Glycine supplementation can protect skeletal muscles of mice from cancer-induced wasting, but the mechanisms underlying this protection are not well-understood. The aim of this study was to determine whether exogenous glycine directly protects skeletal muscle cells from wasting. C2C12 muscle cells were exposed to non-inflammatory catabolic stimuli via two models: serum withdrawal (SF) for 48 h; or incubation in HEPES buffered saline (HBS) for up to 5 h. Cells were supplemented with glycine or equimolar concentrations of L-alanine. SF- and HBS-treated myotubes (with or without L-alanine) were ~20% and ~30% smaller than control myotubes. Glycine-treated myotubes were up to 20% larger (P < 0.01) compared to cells treated with L-alanine in both models of muscle cell atrophy. The mTORC1 inhibitor rapamycin prevented the glycine-stimulated protection of myotube diameter, and glycine-stimulated S6 phosphorylation, suggesting that mTORC1 signaling may be necessary for glycine's protective effects in vitro. Increasing glycine availability may be beneficial for muscle wasting conditions associated with inadequate nutrient intake.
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    Muscle-specific deletion of SOCS3 does not reduce the anabolic response to leucine in a mouse model of acute inflammation
    Caldow, MK ; Ham, DJ ; Chee, A ; Trieu, J ; Naim, T ; Stapleton, DI ; Swiderski, K ; Lynch, GS ; Koopman, R (ACADEMIC PRESS LTD- ELSEVIER SCIENCE LTD, 2017-08-01)
    Excessive inflammation reduces skeletal muscle protein synthesis leading to wasting and weakness. The janus kinase/signal transducers and activators of transcription-3 (JAK/STAT3) pathway is important for the regulation of inflammatory signaling. As such, suppressor of cytokine signaling-3 (SOCS3), the negative regulator of JAK/STAT signaling, is thought to be important in the control of muscle homeostasis. We hypothesized that muscle-specific deletion of SOCS3 would impair the anabolic response to leucine during an inflammatory insult. Twelve week old (n=8 per group) SOCS3 muscle-specific knockout mice (SOCS3-MKO) and littermate controls (WT) were injected with lipopolysaccharide (LPS, 1mg/kg) or saline and were studied during fasted conditions or after receiving 0.5g/kg leucine 3h after the injection of LPS. Markers of inflammation, anabolic signaling, and protein synthesis were measured 4h after LPS injection. LPS injection robustly increased mRNA expression of inflammatory molecules (Socs3, Socs1, Il-6, Ccl2, Tnfα and Cd68). In muscles from SOCS3-MKO mice, the Socs3 mRNA response to LPS was significantly blunted (∼6-fold) while STAT3 Tyr705 phosphorylation was exacerbated (18-fold). Leucine administration increased protein synthesis in both WT (∼1.6-fold) and SOCS3-MKO mice (∼1.5-fold) compared to basal levels. LPS administration blunted this effect, but there were no differences between WT and SOCS3-MKO mice. Muscle-specific SOCS3 deletion did not alter the response of AKT, mTOR, S6 or 4EBP1 under any treatment conditions. Therefore, SOCS3 does not appear to mediate the early inflammatory or leucine-induced changes in protein synthesis in skeletal muscle.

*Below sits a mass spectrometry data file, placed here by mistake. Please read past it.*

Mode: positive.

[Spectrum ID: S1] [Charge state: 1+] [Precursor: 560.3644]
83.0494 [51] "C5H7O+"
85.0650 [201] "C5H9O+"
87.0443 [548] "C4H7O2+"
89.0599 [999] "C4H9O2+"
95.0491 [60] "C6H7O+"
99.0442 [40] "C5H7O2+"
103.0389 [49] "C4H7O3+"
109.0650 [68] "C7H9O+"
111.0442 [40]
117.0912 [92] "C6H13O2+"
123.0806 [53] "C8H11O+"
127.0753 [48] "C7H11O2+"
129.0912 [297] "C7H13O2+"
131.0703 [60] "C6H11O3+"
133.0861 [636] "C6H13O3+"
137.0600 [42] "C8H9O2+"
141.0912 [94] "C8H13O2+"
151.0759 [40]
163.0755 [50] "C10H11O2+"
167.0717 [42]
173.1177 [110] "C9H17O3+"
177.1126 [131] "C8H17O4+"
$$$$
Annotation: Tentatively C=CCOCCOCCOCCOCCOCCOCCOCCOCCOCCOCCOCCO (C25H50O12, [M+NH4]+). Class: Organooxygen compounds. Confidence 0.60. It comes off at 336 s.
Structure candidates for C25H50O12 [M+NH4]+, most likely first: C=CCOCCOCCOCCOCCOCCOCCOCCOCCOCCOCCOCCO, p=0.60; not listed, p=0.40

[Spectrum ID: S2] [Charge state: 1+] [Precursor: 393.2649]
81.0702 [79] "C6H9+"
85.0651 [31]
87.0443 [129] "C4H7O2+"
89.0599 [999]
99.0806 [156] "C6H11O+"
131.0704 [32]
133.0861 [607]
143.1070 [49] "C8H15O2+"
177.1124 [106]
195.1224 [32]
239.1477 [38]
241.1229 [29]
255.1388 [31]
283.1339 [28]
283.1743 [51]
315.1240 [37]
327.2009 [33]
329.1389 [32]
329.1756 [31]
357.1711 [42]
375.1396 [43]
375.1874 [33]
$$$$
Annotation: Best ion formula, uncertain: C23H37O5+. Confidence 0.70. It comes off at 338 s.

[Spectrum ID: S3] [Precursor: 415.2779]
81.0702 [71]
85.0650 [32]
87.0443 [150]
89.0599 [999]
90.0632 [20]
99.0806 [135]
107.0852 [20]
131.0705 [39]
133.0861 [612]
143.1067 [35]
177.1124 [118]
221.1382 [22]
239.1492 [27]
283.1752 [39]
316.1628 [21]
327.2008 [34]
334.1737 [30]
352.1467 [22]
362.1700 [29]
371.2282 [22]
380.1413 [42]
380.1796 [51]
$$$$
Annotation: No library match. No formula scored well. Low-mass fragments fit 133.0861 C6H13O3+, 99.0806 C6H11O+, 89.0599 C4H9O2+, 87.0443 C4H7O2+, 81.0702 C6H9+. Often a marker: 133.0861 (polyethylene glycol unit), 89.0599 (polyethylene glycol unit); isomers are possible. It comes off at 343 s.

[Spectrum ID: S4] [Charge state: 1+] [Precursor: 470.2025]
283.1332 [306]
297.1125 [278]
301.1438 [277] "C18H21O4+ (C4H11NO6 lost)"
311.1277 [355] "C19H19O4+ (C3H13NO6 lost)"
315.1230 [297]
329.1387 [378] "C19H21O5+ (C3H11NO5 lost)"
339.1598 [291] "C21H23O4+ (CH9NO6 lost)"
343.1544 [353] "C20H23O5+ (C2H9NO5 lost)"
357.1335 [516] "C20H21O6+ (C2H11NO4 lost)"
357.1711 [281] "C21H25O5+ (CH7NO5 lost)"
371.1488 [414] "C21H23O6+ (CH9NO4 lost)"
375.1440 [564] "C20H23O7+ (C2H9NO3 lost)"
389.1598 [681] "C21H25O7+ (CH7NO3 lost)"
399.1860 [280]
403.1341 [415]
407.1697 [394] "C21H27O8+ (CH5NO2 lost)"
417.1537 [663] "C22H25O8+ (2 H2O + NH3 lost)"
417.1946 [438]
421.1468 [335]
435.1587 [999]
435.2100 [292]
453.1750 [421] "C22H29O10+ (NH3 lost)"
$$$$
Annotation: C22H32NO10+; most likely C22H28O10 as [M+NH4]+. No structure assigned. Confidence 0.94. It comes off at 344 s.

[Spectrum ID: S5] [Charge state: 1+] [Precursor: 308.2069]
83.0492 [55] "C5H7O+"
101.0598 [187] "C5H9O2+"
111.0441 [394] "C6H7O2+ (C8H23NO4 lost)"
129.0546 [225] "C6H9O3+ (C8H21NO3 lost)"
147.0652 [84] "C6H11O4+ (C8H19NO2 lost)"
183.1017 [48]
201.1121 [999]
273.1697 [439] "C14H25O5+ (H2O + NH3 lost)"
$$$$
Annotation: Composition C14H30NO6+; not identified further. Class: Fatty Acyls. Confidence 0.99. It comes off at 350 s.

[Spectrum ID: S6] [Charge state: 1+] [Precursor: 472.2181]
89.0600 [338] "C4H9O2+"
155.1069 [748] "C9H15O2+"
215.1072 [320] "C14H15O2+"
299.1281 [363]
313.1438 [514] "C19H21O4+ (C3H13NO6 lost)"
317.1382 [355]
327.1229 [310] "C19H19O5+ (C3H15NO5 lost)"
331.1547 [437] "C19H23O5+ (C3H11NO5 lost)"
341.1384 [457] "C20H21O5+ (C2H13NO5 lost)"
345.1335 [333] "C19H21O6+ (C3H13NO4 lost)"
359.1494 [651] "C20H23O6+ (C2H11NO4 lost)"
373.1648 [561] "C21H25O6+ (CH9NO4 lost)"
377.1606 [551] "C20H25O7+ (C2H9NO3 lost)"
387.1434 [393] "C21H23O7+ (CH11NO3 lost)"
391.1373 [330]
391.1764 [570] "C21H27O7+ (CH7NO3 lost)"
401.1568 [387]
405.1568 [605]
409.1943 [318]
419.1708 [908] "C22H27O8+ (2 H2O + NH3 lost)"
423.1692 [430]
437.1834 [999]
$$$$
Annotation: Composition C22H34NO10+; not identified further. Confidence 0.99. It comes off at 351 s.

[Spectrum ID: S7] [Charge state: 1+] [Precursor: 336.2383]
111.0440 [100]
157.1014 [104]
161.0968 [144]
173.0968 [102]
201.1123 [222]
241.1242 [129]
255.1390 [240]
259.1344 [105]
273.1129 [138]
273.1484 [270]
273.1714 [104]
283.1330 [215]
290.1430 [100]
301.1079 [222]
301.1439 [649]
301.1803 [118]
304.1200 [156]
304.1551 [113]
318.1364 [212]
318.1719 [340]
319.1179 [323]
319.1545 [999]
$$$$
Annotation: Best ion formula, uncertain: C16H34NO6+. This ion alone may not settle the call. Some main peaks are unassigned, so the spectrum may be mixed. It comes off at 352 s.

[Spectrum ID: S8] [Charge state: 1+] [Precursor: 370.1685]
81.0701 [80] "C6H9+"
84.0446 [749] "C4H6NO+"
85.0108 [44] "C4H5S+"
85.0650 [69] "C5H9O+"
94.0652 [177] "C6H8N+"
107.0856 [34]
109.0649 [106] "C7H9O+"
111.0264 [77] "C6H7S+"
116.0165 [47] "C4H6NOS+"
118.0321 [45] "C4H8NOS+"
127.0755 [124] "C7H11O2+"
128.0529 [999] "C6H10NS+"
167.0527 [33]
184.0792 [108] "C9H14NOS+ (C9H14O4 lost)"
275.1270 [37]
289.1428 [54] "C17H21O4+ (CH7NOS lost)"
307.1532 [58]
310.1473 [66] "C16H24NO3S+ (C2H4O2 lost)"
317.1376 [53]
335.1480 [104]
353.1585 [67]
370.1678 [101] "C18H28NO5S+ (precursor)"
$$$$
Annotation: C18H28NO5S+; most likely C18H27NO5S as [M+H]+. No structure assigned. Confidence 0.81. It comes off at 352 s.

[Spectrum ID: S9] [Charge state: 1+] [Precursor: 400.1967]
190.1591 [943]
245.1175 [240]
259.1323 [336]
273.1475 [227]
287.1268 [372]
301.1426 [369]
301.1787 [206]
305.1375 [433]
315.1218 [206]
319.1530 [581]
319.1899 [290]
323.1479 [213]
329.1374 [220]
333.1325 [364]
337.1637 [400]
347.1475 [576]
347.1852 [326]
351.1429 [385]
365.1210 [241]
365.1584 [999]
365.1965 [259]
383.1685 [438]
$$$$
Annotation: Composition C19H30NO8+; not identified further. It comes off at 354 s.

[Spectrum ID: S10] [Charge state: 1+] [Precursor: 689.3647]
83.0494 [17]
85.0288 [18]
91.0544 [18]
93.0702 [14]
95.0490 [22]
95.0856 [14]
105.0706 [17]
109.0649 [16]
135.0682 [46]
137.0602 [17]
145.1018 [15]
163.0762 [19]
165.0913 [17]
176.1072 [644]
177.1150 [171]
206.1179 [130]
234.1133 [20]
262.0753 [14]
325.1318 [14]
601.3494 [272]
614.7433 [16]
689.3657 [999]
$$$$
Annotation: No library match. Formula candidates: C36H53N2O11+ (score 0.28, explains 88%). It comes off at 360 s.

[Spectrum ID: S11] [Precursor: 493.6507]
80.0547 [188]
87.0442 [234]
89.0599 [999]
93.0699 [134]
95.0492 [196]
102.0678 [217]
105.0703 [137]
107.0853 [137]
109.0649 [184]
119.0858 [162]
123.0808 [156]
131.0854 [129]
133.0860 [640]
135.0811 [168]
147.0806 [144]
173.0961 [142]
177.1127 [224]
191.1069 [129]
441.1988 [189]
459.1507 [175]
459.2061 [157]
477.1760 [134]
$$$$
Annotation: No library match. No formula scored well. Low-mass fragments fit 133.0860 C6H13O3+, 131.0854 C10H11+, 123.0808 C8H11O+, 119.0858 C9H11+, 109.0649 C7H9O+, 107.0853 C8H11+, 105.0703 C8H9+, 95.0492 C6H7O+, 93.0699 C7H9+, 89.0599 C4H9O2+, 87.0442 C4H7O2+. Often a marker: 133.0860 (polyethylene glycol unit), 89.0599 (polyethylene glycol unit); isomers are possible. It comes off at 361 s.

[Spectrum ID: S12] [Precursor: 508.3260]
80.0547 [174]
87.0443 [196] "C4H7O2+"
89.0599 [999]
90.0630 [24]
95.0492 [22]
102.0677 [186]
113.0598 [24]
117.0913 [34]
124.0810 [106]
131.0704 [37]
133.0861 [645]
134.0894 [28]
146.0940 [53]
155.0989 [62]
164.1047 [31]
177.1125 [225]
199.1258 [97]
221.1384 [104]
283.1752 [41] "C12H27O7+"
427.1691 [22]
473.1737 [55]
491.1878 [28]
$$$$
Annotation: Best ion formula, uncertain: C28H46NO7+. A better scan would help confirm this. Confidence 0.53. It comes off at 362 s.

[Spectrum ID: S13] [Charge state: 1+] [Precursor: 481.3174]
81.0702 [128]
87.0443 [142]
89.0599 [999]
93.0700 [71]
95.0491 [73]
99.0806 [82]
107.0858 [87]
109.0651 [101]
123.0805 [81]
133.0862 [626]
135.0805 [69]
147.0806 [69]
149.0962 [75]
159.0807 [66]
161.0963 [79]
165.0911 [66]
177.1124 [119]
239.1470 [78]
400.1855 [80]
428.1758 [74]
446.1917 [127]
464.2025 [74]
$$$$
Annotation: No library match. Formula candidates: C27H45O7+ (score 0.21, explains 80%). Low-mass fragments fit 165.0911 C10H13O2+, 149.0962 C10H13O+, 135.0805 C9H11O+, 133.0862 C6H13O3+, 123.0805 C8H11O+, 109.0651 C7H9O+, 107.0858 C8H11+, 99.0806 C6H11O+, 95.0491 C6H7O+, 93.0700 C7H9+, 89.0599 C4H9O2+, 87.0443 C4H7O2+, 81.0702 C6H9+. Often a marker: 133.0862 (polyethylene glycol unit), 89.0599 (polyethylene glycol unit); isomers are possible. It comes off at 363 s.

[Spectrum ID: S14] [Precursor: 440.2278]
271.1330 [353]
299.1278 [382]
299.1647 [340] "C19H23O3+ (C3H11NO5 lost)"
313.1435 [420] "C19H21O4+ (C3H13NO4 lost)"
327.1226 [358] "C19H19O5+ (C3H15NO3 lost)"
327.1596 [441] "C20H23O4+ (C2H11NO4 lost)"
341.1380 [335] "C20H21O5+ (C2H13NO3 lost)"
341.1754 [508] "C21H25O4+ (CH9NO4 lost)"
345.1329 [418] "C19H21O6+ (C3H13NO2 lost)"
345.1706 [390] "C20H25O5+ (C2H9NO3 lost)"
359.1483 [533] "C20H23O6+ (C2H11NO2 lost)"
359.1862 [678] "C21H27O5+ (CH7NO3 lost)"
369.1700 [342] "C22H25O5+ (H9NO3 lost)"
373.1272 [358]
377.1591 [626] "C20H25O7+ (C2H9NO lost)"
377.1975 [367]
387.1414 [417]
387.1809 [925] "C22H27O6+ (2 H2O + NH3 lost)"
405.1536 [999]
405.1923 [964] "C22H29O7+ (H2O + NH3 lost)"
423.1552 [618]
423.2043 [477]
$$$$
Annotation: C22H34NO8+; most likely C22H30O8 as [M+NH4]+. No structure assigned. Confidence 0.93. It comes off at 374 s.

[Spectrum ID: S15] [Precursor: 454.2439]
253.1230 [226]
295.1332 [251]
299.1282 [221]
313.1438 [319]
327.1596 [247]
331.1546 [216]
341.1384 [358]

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    Dietary meat and protection against sarcopenia
    Lynch, GS ; Koopman, R (ELSEVIER SCI LTD, 2018-10-01)